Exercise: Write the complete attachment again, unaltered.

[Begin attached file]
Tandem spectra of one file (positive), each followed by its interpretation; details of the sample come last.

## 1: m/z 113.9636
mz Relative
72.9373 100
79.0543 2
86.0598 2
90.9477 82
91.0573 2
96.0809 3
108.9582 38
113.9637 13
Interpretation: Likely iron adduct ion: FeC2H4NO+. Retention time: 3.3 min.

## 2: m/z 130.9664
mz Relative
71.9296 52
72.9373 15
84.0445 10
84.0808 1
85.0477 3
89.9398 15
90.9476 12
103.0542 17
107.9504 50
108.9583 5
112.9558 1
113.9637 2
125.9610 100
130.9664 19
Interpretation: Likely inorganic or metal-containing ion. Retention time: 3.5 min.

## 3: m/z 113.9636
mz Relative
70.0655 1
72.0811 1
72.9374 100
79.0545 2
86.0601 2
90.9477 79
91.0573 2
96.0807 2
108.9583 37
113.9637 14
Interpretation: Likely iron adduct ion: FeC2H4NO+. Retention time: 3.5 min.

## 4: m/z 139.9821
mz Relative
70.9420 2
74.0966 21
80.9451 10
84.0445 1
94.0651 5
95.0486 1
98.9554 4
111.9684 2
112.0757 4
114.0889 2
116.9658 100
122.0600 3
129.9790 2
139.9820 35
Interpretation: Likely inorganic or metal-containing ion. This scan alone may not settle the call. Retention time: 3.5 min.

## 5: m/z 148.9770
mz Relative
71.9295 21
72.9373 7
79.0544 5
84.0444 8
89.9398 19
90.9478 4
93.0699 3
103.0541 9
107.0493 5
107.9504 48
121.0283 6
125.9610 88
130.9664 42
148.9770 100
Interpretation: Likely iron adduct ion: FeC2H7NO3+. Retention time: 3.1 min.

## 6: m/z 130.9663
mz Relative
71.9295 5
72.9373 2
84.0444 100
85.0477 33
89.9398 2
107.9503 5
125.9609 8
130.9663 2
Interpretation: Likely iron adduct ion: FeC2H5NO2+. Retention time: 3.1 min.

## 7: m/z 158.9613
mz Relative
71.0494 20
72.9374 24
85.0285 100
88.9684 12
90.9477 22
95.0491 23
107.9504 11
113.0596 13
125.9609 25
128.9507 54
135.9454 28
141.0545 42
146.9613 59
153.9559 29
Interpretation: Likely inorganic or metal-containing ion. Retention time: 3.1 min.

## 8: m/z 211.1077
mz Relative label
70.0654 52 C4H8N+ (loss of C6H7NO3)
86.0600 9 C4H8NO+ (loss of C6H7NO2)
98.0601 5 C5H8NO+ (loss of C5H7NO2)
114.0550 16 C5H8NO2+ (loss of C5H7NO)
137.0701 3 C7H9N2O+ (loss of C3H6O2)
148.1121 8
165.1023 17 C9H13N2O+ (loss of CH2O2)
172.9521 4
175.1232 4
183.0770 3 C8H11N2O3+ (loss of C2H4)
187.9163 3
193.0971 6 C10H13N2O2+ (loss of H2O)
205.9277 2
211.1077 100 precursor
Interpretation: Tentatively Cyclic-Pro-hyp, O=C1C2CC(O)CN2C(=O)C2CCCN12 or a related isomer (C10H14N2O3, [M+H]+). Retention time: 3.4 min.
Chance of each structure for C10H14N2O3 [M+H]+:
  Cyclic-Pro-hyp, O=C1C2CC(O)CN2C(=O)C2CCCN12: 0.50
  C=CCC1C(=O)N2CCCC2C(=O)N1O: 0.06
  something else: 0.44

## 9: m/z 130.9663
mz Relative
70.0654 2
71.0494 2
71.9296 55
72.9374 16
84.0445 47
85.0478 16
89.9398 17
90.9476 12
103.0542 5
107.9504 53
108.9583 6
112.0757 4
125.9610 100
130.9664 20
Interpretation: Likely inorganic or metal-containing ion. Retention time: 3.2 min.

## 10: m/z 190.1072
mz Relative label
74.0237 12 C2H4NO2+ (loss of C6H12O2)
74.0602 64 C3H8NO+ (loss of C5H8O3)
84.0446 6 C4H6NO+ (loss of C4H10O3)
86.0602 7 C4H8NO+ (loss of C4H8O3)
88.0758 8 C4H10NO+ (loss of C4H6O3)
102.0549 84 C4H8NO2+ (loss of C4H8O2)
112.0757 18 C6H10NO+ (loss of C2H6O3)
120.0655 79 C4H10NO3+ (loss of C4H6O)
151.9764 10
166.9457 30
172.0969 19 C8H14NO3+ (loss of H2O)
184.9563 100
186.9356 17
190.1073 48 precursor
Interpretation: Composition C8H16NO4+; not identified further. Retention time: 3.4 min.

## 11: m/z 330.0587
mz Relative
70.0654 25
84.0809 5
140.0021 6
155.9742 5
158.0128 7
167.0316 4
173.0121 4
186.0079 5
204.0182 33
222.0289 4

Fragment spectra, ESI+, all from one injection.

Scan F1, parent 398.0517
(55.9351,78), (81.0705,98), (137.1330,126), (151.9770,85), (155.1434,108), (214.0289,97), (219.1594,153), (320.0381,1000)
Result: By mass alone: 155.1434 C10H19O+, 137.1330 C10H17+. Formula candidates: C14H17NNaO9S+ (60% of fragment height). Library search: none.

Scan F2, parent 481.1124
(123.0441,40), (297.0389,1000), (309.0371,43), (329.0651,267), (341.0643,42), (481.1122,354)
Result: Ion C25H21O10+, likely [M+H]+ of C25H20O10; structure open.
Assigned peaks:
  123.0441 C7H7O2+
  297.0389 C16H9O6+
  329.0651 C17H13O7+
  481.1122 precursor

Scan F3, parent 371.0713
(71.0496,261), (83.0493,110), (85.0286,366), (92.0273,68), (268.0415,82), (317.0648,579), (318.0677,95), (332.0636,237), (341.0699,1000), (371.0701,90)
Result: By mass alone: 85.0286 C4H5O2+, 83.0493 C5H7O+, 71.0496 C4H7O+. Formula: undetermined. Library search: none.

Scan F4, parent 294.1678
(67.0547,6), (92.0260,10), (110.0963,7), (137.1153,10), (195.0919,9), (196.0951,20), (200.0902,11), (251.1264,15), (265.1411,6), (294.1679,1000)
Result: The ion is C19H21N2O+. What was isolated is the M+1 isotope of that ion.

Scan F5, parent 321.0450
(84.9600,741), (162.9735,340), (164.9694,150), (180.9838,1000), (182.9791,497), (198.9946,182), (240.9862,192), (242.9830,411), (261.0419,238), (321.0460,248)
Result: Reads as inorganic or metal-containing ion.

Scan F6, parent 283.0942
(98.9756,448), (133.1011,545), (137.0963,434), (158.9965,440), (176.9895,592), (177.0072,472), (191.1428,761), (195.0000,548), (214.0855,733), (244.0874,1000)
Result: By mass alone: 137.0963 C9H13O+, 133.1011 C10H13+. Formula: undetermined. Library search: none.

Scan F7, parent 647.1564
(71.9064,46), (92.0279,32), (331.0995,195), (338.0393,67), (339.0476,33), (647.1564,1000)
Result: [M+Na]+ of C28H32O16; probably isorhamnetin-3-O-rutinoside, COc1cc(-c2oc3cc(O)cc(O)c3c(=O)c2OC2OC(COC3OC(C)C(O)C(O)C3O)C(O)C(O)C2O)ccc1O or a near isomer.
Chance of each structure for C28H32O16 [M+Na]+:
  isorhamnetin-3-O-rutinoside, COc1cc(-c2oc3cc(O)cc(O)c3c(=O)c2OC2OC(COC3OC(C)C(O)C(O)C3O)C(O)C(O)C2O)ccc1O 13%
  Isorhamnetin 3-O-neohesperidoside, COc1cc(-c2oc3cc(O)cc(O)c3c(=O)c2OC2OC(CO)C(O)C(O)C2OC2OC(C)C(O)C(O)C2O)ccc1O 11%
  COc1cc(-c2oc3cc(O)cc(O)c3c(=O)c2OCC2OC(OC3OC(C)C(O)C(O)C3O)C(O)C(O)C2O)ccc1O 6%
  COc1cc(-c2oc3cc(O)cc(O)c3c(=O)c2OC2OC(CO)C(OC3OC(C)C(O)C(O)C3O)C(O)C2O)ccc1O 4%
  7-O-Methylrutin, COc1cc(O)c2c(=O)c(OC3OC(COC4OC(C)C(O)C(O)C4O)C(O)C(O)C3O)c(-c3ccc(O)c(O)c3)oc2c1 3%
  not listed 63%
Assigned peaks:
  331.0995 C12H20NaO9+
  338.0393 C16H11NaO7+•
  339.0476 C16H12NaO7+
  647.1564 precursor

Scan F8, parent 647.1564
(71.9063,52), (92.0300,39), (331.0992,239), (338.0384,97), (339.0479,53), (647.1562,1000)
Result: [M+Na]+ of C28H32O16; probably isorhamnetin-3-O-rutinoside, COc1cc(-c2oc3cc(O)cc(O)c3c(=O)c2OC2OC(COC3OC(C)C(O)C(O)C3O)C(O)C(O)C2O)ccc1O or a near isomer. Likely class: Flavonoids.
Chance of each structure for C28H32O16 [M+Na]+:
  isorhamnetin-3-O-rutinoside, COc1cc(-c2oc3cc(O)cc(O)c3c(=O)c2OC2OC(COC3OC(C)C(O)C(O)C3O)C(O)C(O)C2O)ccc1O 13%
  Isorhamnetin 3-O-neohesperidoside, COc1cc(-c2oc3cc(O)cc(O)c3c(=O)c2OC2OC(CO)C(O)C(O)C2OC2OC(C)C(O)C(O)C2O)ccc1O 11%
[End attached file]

Tandem spectra of one file (positive), each followed by its interpretation; details of the sample come last.

## 1: m/z 113.9636
mz Relative
72.9373 100
79.0543 2
86.0598 2
90.9477 82
91.0573 2
96.0809 3
108.9582 38
113.9637 13
Interpretation: Likely iron adduct ion: FeC2H4NO+. Retention time: 3.3 min.

## 2: m/z 130.9664
mz Relative
71.9296 52
72.9373 15
84.0445 10
84.0808 1
85.0477 3
89.9398 15
90.9476 12
103.0542 17
107.9504 50
108.9583 5
112.9558 1
113.9637 2
125.9610 100
130.9664 19
Interpretation: Likely inorganic or metal-containing ion. Retention time: 3.5 min.

## 3: m/z 113.9636
mz Relative
70.0655 1
72.0811 1
72.9374 100
79.0545 2
86.0601 2
90.9477 79
91.0573 2
96.0807 2
108.9583 37
113.9637 14
Interpretation: Likely iron adduct ion: FeC2H4NO+. Retention time: 3.5 min.

## 4: m/z 139.9821
mz Relative
70.9420 2
74.0966 21
80.9451 10
84.0445 1
94.0651 5
95.0486 1
98.9554 4
111.9684 2
112.0757 4
114.0889 2
116.9658 100
122.0600 3
129.9790 2
139.9820 35
Interpretation: Likely inorganic or metal-containing ion. This scan alone may not settle the call. Retention time: 3.5 min.

## 5: m/z 148.9770
mz Relative
71.9295 21
72.9373 7
79.0544 5
84.0444 8
89.9398 19
90.9478 4
93.0699 3
103.0541 9
107.0493 5
107.9504 48
121.0283 6
125.9610 88
130.9664 42
148.9770 100
Interpretation: Likely iron adduct ion: FeC2H7NO3+. Retention time: 3.1 min.

## 6: m/z 130.9663
mz Relative
71.9295 5
72.9373 2
84.0444 100
85.0477 33
89.9398 2
107.9503 5
125.9609 8
130.9663 2
Interpretation: Likely iron adduct ion: FeC2H5NO2+. Retention time: 3.1 min.

## 7: m/z 158.9613
mz Relative
71.0494 20
72.9374 24
85.0285 100
88.9684 12
90.9477 22
95.0491 23
107.9504 11
113.0596 13
125.9609 25
128.9507 54
135.9454 28
141.0545 42
146.9613 59
153.9559 29
Interpretation: Likely inorganic or metal-containing ion. Retention time: 3.1 min.

## 8: m/z 211.1077
mz Relative label
70.0654 52 C4H8N+ (loss of C6H7NO3)
86.0600 9 C4H8NO+ (loss of C6H7NO2)
98.0601 5 C5H8NO+ (loss of C5H7NO2)
114.0550 16 C5H8NO2+ (loss of C5H7NO)
137.0701 3 C7H9N2O+ (loss of C3H6O2)
148.1121 8
165.1023 17 C9H13N2O+ (loss of CH2O2)
172.9521 4
175.1232 4
183.0770 3 C8H11N2O3+ (loss of C2H4)
187.9163 3
193.0971 6 C10H13N2O2+ (loss of H2O)
205.9277 2
211.1077 100 precursor
Interpretation: Tentatively Cyclic-Pro-hyp, O=C1C2CC(O)CN2C(=O)C2CCCN12 or a related isomer (C10H14N2O3, [M+H]+). Retention time: 3.4 min.
Chance of each structure for C10H14N2O3 [M+H]+:
  Cyclic-Pro-hyp, O=C1C2CC(O)CN2C(=O)C2CCCN12: 0.50
  C=CCC1C(=O)N2CCCC2C(=O)N1O: 0.06
  something else: 0.44

## 9: m/z 130.9663
mz Relative
70.0654 2
71.0494 2
71.9296 55
72.9374 16
84.0445 47
85.0478 16
89.9398 17
90.9476 12
103.0542 5
107.9504 53
108.9583 6
112.0757 4
125.9610 100
130.9664 20
Interpretation: Likely inorganic or metal-containing ion. Retention time: 3.2 min.

## 10: m/z 190.1072
mz Relative label
74.0237 12 C2H4NO2+ (loss of C6H12O2)
74.0602 64 C3H8NO+ (loss of C5H8O3)
84.0446 6 C4H6NO+ (loss of C4H10O3)
86.0602 7 C4H8NO+ (loss of C4H8O3)
88.0758 8 C4H10NO+ (loss of C4H6O3)
102.0549 84 C4H8NO2+ (loss of C4H8O2)
112.0757 18 C6H10NO+ (loss of C2H6O3)
120.0655 79 C4H10NO3+ (loss of C4H6O)
151.9764 10
166.9457 30
172.0969 19 C8H14NO3+ (loss of H2O)
184.9563 100
186.9356 17
190.1073 48 precursor
Interpretation: Composition C8H16NO4+; not identified further. Retention time: 3.4 min.

## 11: m/z 330.0587
mz Relative
70.0654 25
84.0809 5
140.0021 6
155.9742 5
158.0128 7
167.0316 4
173.0121 4
186.0079 5
204.0182 33
222.0289 4

Fragment spectra, ESI+, all from one injection.

Scan F1, parent 398.0517
(55.9351,78), (81.0705,98), (137.1330,126), (151.9770,85), (155.1434,108), (214.0289,97), (219.1594,153), (320.0381,1000)
Result: By mass alone: 155.1434 C10H19O+, 137.1330 C10H17+. Formula candidates: C14H17NNaO9S+ (60% of fragment height). Library search: none.

Scan F2, parent 481.1124
(123.0441,40), (297.0389,1000), (309.0371,43), (329.0651,267), (341.0643,42), (481.1122,354)
Result: Ion C25H21O10+, likely [M+H]+ of C25H20O10; structure open.
Assigned peaks:
  123.0441 C7H7O2+
  297.0389 C16H9O6+
  329.0651 C17H13O7+
  481.1122 precursor

Scan F3, parent 371.0713
(71.0496,261), (83.0493,110), (85.0286,366), (92.0273,68), (268.0415,82), (317.0648,579), (318.0677,95), (332.0636,237), (341.0699,1000), (371.0701,90)
Result: By mass alone: 85.0286 C4H5O2+, 83.0493 C5H7O+, 71.0496 C4H7O+. Formula: undetermined. Library search: none.

Scan F4, parent 294.1678
(67.0547,6), (92.0260,10), (110.0963,7), (137.1153,10), (195.0919,9), (196.0951,20), (200.0902,11), (251.1264,15), (265.1411,6), (294.1679,1000)
Result: The ion is C19H21N2O+. What was isolated is the M+1 isotope of that ion.

Scan F5, parent 321.0450
(84.9600,741), (162.9735,340), (164.9694,150), (180.9838,1000), (182.9791,497), (198.9946,182), (240.9862,192), (242.9830,411), (261.0419,238), (321.0460,248)
Result: Reads as inorganic or metal-containing ion.

Scan F6, parent 283.0942
(98.9756,448), (133.1011,545), (137.0963,434), (158.9965,440), (176.9895,592), (177.0072,472), (191.1428,761), (195.0000,548), (214.0855,733), (244.0874,1000)
Result: By mass alone: 137.0963 C9H13O+, 133.1011 C10H13+. Formula: undetermined. Library search: none.

Scan F7, parent 647.1564
(71.9064,46), (92.0279,32), (331.0995,195), (338.0393,67), (339.0476,33), (647.1564,1000)
Result: [M+Na]+ of C28H32O16; probably isorhamnetin-3-O-rutinoside, COc1cc(-c2oc3cc(O)cc(O)c3c(=O)c2OC2OC(COC3OC(C)C(O)C(O)C3O)C(O)C(O)C2O)ccc1O or a near isomer.
Chance of each structure for C28H32O16 [M+Na]+:
  isorhamnetin-3-O-rutinoside, COc1cc(-c2oc3cc(O)cc(O)c3c(=O)c2OC2OC(COC3OC(C)C(O)C(O)C3O)C(O)C(O)C2O)ccc1O 13%
  Isorhamnetin 3-O-neohesperidoside, COc1cc(-c2oc3cc(O)cc(O)c3c(=O)c2OC2OC(CO)C(O)C(O)C2OC2OC(C)C(O)C(O)C2O)ccc1O 11%
  COc1cc(-c2oc3cc(O)cc(O)c3c(=O)c2OCC2OC(OC3OC(C)C(O)C(O)C3O)C(O)C(O)C2O)ccc1O 6%
  COc1cc(-c2oc3cc(O)cc(O)c3c(=O)c2OC2OC(CO)C(OC3OC(C)C(O)C(O)C3O)C(O)C2O)ccc1O 4%
  7-O-Methylrutin, COc1cc(O)c2c(=O)c(OC3OC(COC4OC(C)C(O)C(O)C4O)C(O)C(O)C3O)c(-c3ccc(O)c(O)c3)oc2c1 3%
  not listed 63%
Assigned peaks:
  331.0995 C12H20NaO9+
  338.0393 C16H11NaO7+•
  339.0476 C16H12NaO7+
  647.1564 precursor

Scan F8, parent 647.1564
(71.9063,52), (92.0300,39), (331.0992,239), (338.0384,97), (339.0479,53), (647.1562,1000)
Result: [M+Na]+ of C28H32O16; probably isorhamnetin-3-O-rutinoside, COc1cc(-c2oc3cc(O)cc(O)c3c(=O)c2OC2OC(COC3OC(C)C(O)C(O)C3O)C(O)C(O)C2O)ccc1O or a near isomer. Likely class: Flavonoids.
Chance of each structure for C28H32O16 [M+Na]+:
  isorhamnetin-3-O-rutinoside, COc1cc(-c2oc3cc(O)cc(O)c3c(=O)c2OC2OC(COC3OC(C)C(O)C(O)C3O)C(O)C(O)C2O)ccc1O 13%
  Isorhamnetin 3-O-neohesperidoside, COc1cc(-c2oc3cc(O)cc(O)c3c(=O)c2OC2OC(CO)C(O)C(O)C2OC2OC(C)C(O)C(O)C2O)ccc1O 11%